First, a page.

Also born today was Wilford Woodruff, Sr., in 1807. He was the fourth president of The Church of Jesus Christ of Latter-day Saints. Woodruff’s large collection of diaries provides an important record of Latter Day Saint history, and his decision to formally end the practice of plural marriage among the members of the LDS Church in 1890 brought to a close one of the most difficult periods of church history.

George Grossmith passed away on this day in 1912. He was an English comedian, writer, composer, actor, and singer whose performance career spanned more than four decades. As a writer and composer, he created 18 comic operas, nearly 100 musical sketches, some 600 songs and piano pieces, three books and both serious and comic pieces for newspapers and magazines. Grossmith is best remembered for two aspects of his career. He created a series of nine memorable characters in the comic operas of Gilbert and Sullivan and he wrote, in collaboration with his brother Weedon, the 1892 comic novel The Diary of a Nobody. Grossmith was also famous in his day for performing his own comic piano sketches and songs, both before and after his Gilbert and Sullivan days, becoming the most popular British solo performer of the 1890s.

On this day in 752 BC, Romulus, the legendary first king of Rome, celebrated the first Roman triumph after his victory over the Caeninenses, following The Rape of the Sabine Women.

Twenty-three Huguenots were massacred on March 1, 1562 by Catholics in Wassy, France, marking the start of the French Wars of Religion.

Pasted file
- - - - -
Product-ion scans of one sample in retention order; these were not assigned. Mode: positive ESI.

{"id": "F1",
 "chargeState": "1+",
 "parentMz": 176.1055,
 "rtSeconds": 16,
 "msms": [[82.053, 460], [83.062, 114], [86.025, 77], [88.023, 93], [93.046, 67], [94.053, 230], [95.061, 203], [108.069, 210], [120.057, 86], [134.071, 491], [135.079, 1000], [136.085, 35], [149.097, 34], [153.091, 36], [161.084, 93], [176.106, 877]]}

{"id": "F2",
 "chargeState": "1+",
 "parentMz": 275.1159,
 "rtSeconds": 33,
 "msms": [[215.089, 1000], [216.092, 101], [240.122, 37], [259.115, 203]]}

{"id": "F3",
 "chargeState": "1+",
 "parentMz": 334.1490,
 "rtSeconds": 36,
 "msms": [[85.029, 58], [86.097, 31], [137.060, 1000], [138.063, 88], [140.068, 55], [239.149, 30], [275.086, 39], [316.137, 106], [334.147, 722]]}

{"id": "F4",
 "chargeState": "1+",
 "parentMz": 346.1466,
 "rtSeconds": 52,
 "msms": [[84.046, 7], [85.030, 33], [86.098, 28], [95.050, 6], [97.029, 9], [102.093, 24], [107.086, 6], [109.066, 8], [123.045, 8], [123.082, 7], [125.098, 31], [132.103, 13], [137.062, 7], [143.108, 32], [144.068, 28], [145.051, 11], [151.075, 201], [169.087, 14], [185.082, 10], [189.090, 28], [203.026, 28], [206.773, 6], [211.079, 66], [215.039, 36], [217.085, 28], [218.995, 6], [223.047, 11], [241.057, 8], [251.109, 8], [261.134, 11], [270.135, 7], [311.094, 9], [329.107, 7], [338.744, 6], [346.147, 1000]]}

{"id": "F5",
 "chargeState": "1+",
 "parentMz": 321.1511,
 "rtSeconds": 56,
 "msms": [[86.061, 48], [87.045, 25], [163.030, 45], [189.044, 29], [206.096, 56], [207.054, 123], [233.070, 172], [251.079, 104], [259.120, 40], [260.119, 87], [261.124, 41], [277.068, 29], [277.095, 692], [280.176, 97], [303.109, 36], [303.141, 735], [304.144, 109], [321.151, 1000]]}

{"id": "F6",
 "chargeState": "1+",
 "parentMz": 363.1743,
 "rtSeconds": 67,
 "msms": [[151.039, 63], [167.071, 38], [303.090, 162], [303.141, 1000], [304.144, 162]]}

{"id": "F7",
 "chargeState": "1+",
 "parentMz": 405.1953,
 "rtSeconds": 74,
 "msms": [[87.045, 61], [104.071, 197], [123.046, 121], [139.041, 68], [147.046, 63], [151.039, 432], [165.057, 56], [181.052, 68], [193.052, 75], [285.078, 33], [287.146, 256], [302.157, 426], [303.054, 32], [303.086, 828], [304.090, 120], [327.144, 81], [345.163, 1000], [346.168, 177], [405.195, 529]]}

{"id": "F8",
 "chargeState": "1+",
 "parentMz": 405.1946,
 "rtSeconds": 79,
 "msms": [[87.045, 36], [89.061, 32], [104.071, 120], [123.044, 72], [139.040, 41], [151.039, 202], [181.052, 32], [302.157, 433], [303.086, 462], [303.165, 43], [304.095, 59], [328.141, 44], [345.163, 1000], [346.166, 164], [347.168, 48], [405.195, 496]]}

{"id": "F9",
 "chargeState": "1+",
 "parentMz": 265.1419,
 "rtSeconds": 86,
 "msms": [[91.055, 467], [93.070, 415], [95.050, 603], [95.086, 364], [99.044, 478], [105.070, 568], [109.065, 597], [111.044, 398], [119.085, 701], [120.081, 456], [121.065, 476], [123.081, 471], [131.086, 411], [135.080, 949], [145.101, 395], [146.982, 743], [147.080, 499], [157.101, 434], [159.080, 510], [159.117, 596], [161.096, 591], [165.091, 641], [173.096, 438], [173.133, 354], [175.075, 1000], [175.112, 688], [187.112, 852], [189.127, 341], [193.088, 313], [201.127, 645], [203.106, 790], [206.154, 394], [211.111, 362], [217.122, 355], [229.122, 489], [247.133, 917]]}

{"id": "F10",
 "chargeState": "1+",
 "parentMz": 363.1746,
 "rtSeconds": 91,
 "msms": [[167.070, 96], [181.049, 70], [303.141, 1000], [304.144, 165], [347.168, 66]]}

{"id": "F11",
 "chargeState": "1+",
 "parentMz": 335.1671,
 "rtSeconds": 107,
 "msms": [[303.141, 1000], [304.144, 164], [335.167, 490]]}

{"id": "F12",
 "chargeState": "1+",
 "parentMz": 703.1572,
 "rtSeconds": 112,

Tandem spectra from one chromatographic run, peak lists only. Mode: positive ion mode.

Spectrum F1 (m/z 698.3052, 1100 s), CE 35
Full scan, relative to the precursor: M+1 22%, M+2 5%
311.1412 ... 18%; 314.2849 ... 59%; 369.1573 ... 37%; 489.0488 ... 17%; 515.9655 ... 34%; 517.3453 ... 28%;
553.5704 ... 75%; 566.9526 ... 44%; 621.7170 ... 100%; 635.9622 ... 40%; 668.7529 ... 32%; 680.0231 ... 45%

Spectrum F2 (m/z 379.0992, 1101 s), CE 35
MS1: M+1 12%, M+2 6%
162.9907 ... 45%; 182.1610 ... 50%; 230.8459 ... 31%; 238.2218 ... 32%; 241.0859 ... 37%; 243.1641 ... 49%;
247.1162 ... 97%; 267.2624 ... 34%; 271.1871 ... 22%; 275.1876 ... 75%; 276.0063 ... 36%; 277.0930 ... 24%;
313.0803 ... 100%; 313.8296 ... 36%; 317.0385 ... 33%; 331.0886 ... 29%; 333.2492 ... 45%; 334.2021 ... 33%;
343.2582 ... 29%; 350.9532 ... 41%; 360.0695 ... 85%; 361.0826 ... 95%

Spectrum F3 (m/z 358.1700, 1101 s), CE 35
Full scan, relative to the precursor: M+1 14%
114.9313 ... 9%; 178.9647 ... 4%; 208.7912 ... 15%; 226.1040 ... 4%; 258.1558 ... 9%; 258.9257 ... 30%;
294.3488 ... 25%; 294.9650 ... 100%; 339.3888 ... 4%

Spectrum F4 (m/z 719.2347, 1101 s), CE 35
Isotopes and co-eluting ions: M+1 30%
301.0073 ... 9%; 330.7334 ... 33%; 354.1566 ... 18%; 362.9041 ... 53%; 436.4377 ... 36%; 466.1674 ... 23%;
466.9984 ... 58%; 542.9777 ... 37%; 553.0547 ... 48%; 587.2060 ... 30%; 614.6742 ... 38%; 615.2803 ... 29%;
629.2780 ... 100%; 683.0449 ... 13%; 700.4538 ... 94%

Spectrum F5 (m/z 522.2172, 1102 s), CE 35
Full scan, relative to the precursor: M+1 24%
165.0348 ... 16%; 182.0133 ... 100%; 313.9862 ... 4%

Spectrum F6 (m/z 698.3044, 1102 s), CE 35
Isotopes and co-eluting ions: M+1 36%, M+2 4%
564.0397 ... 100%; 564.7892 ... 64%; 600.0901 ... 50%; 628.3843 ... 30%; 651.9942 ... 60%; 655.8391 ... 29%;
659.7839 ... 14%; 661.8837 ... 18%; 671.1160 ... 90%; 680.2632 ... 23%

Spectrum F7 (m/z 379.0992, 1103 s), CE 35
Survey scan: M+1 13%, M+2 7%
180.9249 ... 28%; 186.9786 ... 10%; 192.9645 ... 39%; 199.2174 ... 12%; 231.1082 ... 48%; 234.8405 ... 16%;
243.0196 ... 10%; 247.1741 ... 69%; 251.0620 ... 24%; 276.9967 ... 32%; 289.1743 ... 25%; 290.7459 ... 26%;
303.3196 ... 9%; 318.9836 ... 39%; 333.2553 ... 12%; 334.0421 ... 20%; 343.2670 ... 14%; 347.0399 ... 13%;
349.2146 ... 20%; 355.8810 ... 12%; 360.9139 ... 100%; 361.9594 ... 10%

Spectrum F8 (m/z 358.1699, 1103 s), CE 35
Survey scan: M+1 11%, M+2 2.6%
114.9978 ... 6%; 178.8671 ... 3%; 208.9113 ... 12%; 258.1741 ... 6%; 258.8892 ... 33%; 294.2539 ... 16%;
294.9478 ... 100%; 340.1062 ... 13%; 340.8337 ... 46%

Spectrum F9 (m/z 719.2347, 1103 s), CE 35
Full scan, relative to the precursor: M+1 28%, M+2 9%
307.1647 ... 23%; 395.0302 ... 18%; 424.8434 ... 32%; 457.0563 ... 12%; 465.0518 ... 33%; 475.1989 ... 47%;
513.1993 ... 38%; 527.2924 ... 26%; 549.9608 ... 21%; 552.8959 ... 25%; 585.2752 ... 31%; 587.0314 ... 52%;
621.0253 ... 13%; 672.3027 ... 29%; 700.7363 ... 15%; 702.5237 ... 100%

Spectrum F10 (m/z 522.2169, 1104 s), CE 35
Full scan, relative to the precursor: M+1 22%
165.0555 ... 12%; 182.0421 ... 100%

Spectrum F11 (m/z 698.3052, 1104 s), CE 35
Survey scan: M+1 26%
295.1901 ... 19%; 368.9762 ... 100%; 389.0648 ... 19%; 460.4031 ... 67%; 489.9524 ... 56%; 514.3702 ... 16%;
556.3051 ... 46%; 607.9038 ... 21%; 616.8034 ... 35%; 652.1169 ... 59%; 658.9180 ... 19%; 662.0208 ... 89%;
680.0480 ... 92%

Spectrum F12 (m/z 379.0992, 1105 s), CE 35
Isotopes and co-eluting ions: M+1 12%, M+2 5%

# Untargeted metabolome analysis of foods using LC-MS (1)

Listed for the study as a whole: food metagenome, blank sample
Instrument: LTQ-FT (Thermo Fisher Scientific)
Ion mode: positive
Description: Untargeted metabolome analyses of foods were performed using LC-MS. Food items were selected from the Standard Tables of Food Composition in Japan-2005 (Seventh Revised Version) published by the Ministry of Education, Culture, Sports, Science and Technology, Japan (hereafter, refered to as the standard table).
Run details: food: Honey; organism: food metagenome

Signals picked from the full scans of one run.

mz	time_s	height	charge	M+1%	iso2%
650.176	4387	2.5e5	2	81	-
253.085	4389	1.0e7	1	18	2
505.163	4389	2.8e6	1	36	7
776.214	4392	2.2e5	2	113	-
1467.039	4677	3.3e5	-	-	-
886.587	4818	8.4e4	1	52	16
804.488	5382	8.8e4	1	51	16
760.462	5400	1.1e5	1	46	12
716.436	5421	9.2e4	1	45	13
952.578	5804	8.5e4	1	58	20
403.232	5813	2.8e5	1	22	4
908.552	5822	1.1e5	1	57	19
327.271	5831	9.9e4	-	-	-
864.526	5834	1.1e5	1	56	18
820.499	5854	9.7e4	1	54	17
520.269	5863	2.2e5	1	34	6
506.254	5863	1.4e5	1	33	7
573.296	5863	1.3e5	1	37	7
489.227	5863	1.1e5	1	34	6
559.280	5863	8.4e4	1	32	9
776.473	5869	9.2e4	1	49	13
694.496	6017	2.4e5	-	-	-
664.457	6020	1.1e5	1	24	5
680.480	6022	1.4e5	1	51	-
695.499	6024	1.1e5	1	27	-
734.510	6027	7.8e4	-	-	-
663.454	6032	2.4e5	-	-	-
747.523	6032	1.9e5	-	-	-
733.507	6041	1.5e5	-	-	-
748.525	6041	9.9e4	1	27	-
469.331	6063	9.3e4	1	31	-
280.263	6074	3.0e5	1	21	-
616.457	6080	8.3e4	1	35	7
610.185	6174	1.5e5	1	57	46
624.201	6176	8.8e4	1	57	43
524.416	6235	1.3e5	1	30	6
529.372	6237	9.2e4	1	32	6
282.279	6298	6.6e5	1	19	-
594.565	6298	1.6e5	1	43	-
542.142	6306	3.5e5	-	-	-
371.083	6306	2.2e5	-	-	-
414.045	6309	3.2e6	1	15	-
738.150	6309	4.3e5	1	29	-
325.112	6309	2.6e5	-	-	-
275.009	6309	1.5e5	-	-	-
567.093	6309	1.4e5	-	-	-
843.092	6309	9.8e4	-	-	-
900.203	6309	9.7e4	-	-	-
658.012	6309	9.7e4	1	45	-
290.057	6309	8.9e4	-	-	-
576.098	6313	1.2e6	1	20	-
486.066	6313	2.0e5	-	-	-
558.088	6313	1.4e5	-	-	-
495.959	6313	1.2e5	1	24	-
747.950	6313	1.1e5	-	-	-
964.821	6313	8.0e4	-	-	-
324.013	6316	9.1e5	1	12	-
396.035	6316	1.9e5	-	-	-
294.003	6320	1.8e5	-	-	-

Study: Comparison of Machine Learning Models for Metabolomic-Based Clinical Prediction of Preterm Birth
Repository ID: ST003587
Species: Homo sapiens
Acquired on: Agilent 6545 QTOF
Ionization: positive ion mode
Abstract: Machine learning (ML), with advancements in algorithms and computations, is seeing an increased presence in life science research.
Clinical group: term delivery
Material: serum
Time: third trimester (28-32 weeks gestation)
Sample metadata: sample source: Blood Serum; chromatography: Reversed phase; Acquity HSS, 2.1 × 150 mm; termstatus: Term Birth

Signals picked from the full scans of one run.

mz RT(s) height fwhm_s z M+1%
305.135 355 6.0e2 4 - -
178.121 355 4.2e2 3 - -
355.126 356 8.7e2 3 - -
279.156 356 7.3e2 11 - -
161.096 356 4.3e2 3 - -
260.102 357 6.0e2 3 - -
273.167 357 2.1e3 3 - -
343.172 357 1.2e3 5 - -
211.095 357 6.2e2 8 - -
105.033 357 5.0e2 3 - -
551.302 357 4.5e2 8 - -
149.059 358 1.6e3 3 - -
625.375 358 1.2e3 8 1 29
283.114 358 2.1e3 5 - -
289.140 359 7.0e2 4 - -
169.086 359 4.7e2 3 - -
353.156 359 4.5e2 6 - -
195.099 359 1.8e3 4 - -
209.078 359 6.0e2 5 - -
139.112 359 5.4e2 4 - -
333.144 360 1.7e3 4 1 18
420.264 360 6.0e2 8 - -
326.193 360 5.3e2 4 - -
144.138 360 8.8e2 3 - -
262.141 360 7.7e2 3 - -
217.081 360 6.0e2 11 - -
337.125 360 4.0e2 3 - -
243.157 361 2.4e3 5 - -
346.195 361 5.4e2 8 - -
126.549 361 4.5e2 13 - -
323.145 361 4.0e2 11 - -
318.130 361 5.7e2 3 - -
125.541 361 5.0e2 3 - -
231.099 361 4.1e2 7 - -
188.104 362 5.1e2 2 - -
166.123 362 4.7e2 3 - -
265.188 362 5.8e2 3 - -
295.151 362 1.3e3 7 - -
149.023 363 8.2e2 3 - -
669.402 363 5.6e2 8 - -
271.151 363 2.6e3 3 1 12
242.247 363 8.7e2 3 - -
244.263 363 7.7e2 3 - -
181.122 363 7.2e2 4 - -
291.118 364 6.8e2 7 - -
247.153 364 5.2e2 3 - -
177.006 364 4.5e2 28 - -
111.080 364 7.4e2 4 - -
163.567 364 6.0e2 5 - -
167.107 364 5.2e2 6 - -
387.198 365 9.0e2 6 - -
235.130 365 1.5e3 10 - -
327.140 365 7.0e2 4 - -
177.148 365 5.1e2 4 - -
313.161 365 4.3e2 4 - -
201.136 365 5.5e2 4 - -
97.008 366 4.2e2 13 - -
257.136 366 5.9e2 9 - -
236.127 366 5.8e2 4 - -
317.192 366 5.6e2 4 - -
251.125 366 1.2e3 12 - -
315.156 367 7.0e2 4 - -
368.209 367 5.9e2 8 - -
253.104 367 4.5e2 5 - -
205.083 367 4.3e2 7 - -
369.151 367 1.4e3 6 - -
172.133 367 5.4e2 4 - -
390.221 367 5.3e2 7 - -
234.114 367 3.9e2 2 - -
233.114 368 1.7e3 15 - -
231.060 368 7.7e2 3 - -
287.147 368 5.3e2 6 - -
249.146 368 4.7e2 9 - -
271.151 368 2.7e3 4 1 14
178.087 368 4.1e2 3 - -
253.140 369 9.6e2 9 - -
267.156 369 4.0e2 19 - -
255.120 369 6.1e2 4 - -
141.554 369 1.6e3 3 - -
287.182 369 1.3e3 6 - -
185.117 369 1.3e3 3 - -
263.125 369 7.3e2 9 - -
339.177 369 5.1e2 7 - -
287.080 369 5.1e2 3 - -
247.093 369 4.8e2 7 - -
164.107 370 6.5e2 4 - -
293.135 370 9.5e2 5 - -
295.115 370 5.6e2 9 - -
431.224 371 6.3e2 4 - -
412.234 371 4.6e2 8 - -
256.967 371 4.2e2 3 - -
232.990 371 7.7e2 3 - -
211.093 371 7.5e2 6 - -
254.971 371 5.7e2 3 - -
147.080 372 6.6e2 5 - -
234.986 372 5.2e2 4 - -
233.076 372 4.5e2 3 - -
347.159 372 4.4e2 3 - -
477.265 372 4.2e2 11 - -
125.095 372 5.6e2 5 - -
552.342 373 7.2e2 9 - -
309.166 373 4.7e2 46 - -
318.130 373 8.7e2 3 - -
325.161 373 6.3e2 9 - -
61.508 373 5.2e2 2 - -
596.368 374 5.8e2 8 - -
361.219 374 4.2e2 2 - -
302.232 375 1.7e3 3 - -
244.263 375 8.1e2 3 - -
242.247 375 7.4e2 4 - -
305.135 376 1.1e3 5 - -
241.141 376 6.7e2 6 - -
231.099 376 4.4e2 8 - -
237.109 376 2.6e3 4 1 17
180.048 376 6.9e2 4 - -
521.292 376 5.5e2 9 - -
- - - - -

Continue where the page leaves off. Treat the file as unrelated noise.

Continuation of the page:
The city of Rio de Janeiro was founded March 1, 1565.

On March 1, 1642, Georgeana, Massachusetts (now known as York, Maine), became the first incorporated city in the United States.

It was on this day in 1692 that Sarah Good, Sarah Osborne and Tituba were brought before local magistrates in Salem Village, Massachusetts, beginning what would become known as the Salem witch trials.

Sweden introduced its own Swedish calendar on March 1, 1700, in an attempt to gradually merge into the Gregorian calendar, reverted to the Julian calendar on this daye in 1712, and introduced the Gregorian Calendar on this date in 1753.

The first United States census was authorized March 1, 1790.

Ohio was admitted as the 17th U.S. state on March 1, 1803.

Justice Samuel Chase was acquitted on March 1, 1805, at the end of his impeachment trial by the U.S. Senate.

A convention of delegates from 57 Texas communities convened on this day in 1836 in Washington-on-the-Brazos, Texas, to deliberate independence from Mexico.

President John Tyler signed a bill on March 1, 1845 that authorized the United States to annex the Republic of Texas.

The state of Michigan formally abolished capital punishment on the first of March in 1847.

Nebraska became the 37th U.S. state on March 1, 1867. Lancaster, Nebraska was renamed Lincoln and became the state capital.

It was on this day in 1872 that Yellowstone National Park was established as the world’s first national park.

E. Remington and Sons in Ilion, New York began production on arch 1, 1873 of the first practical typewriter.

Nikola Tesla gave the first public demonstration of radio in St. Louis, Missouri 120 years ago today.